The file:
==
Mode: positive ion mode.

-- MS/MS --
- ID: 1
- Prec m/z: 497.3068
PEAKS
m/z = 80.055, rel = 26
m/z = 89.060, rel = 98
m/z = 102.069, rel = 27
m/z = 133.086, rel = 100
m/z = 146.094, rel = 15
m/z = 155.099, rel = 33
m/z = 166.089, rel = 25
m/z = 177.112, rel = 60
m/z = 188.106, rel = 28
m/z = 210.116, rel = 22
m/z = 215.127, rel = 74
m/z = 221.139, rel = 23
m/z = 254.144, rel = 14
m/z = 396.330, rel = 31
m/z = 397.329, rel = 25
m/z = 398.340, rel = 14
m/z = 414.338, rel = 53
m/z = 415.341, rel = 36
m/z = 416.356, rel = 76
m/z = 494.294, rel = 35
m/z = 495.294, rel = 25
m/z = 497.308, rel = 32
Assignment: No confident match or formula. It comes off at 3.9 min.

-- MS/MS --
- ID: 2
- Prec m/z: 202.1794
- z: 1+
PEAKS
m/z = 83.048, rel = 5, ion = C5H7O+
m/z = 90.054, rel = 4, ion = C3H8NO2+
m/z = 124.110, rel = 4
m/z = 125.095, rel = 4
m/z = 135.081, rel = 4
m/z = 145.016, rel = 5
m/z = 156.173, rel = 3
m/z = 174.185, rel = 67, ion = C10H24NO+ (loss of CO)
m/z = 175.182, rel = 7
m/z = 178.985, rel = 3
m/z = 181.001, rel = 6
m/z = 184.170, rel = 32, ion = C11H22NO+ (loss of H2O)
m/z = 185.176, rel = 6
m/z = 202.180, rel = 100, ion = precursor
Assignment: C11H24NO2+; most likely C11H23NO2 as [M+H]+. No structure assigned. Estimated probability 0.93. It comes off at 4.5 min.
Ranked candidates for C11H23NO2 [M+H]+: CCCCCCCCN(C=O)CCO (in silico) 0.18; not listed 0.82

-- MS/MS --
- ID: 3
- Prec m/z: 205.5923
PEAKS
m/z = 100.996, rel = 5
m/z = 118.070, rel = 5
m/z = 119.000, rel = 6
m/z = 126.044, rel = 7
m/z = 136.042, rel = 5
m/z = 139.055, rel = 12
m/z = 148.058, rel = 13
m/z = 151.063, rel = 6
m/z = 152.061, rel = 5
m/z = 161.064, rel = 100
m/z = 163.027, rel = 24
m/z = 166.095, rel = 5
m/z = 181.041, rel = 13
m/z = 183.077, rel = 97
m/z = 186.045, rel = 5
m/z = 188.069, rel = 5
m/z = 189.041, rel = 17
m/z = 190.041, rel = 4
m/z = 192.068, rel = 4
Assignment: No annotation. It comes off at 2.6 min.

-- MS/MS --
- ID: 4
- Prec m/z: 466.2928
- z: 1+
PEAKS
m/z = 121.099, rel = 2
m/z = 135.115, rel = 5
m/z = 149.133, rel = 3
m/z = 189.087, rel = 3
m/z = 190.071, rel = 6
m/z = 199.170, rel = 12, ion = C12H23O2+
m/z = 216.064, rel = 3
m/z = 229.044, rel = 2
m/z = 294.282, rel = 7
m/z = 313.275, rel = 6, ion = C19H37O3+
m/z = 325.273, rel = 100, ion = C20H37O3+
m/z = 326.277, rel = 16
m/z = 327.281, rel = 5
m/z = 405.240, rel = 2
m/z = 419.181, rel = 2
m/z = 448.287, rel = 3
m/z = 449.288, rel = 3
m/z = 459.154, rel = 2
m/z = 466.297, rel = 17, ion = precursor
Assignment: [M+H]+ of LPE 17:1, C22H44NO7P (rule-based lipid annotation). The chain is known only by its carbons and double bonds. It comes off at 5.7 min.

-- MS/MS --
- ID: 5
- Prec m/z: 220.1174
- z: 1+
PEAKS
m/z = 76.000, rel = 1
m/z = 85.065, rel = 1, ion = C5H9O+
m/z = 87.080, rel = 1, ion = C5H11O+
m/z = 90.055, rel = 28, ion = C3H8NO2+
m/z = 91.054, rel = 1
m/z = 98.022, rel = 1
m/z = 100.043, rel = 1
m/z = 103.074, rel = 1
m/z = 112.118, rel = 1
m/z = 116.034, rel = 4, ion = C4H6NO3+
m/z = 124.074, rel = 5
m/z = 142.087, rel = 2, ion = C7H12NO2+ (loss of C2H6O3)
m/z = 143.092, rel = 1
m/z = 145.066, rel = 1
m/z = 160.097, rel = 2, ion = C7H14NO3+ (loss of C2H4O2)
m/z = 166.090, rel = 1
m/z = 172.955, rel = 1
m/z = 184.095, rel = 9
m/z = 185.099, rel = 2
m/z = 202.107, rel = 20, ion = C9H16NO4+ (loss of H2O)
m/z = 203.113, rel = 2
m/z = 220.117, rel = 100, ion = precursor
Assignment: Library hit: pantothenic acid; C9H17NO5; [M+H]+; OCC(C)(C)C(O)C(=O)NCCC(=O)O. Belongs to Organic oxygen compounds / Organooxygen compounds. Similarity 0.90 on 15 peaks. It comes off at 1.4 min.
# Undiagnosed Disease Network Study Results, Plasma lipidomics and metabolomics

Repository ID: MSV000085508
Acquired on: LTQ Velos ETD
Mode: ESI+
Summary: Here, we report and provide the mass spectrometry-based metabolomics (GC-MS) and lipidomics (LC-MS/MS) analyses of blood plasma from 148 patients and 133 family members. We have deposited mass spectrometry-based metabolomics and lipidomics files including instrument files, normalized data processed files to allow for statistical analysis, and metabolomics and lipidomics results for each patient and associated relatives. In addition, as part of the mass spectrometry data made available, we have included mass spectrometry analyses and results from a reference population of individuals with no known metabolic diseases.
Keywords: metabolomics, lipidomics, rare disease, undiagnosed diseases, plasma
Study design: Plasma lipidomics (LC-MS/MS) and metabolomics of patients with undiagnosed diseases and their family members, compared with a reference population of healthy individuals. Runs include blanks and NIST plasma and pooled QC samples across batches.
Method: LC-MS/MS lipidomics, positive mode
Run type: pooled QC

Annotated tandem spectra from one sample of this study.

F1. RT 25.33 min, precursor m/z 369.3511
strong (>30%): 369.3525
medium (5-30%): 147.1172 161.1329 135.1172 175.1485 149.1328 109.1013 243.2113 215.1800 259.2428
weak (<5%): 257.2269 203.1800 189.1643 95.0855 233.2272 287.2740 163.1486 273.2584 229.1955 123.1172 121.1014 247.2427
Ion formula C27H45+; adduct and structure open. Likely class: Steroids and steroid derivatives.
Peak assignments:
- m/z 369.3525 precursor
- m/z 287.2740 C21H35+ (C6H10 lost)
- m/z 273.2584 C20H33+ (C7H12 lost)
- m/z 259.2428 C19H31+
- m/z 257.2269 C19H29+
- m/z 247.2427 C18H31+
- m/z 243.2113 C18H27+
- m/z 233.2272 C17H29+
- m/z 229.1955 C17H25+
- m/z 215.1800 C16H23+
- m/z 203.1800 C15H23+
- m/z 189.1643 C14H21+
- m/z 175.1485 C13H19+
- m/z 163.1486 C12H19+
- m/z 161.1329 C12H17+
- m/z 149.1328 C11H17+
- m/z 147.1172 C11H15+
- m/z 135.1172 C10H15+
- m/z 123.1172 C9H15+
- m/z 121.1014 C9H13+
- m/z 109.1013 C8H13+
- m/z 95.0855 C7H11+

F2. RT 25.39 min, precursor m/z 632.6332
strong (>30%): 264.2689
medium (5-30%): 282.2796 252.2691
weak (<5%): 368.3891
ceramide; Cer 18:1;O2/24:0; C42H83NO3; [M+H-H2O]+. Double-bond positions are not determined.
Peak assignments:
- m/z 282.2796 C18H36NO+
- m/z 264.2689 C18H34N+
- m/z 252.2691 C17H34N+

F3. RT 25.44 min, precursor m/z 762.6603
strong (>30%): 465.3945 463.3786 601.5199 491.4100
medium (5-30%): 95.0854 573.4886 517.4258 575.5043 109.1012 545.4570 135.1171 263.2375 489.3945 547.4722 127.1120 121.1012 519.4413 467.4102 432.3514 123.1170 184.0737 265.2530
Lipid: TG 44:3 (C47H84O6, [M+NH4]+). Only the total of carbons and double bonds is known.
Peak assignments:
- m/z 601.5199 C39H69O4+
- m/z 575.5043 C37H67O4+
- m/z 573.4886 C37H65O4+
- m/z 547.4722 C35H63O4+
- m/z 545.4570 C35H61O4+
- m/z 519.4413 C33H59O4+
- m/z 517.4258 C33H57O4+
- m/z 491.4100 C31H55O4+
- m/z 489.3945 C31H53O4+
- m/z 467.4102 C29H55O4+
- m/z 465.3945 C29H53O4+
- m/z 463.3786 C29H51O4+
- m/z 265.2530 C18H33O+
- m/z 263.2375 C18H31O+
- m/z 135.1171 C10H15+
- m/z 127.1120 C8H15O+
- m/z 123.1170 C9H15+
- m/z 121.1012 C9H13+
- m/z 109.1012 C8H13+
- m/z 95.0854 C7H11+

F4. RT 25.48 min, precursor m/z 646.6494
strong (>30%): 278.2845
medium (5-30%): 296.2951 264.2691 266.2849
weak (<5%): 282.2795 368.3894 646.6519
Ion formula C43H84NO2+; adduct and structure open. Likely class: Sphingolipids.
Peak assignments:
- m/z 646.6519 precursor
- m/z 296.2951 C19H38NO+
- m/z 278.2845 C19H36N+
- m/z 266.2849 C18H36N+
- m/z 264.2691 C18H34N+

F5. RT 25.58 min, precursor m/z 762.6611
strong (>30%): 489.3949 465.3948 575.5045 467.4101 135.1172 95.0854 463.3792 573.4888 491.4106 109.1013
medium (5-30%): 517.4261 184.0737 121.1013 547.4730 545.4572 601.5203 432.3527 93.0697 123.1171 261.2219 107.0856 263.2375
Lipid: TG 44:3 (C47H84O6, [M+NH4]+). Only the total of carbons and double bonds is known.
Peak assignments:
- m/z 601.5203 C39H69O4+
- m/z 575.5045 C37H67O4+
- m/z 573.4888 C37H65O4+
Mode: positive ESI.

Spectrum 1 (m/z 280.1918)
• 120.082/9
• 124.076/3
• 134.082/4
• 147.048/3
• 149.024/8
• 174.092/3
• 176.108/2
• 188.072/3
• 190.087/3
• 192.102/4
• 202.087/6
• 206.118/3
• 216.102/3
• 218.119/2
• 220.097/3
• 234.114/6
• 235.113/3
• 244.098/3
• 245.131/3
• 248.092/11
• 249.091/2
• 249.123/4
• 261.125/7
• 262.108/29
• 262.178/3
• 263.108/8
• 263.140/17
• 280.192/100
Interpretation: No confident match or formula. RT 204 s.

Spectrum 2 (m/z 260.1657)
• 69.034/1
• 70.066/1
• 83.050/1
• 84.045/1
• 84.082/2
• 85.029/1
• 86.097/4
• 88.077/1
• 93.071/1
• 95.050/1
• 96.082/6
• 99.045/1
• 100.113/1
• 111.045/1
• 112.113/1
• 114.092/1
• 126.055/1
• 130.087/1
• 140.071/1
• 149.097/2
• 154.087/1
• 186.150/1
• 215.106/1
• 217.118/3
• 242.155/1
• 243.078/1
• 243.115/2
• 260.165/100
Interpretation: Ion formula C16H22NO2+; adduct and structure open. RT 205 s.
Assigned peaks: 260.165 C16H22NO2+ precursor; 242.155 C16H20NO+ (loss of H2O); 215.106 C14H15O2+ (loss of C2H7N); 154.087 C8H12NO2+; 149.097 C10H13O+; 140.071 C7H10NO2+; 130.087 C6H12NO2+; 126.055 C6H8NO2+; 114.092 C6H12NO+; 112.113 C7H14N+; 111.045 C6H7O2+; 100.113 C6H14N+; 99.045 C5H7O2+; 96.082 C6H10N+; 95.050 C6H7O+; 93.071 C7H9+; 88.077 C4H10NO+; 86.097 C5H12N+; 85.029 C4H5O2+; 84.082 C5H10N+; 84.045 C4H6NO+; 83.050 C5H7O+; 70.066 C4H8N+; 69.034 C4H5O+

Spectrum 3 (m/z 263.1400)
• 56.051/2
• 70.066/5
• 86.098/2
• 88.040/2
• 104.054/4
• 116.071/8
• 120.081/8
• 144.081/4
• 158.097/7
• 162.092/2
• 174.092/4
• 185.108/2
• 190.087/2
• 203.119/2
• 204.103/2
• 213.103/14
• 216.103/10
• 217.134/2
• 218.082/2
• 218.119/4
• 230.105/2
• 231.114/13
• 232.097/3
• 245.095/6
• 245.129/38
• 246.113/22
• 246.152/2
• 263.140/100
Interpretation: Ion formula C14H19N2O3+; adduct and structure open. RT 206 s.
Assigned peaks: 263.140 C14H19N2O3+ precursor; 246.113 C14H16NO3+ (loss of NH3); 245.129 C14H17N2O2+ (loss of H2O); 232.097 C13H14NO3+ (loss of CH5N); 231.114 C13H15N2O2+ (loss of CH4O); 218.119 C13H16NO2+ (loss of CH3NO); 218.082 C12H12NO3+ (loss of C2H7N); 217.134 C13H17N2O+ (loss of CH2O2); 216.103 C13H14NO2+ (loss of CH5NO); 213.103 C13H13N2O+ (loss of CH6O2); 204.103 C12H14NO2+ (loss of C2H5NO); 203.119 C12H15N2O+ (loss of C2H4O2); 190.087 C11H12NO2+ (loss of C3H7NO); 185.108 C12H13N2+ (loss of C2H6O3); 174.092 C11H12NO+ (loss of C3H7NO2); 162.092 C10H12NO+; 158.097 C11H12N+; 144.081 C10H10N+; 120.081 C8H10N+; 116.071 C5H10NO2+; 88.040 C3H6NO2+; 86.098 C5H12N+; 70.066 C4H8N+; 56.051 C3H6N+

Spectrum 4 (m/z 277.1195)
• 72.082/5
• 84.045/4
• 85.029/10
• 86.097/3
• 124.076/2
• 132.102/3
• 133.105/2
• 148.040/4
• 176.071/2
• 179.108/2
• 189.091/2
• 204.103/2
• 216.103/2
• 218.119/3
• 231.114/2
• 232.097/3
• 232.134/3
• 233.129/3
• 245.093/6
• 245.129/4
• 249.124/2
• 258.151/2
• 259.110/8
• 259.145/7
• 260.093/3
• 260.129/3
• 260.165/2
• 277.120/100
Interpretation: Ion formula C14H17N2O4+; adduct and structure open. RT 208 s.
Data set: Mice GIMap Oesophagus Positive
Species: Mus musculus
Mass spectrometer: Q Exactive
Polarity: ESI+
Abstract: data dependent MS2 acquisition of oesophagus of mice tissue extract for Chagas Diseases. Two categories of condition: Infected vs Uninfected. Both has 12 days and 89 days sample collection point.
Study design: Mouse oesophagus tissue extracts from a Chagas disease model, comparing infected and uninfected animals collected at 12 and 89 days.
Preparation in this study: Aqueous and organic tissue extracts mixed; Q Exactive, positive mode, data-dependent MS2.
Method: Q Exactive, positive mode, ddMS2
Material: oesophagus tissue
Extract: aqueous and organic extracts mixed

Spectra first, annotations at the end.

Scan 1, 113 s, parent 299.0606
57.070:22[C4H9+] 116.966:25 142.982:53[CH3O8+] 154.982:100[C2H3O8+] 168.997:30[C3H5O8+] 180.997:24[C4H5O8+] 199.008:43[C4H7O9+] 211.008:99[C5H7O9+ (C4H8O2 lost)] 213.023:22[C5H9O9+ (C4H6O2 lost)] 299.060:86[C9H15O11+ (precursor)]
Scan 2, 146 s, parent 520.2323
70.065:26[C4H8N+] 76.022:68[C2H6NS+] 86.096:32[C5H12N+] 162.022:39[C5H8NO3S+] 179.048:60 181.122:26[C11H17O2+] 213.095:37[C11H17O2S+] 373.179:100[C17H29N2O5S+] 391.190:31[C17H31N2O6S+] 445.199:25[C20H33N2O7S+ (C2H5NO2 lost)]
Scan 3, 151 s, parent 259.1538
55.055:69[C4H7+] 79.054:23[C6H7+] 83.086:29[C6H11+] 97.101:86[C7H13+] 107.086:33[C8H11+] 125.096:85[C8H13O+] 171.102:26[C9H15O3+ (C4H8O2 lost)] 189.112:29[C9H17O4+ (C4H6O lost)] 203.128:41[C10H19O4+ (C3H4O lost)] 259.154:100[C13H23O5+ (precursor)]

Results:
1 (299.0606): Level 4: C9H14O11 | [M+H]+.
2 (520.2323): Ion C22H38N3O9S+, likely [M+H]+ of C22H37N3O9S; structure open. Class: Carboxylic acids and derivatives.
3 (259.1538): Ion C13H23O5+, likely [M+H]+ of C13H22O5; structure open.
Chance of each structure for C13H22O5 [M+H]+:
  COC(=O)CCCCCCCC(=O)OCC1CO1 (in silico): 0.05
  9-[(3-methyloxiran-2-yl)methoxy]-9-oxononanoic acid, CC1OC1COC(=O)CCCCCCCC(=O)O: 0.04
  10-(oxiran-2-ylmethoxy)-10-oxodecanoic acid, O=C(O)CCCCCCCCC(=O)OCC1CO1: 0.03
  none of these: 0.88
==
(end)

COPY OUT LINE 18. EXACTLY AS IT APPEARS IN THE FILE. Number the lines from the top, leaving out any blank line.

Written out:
m/z = 254.144, rel = 14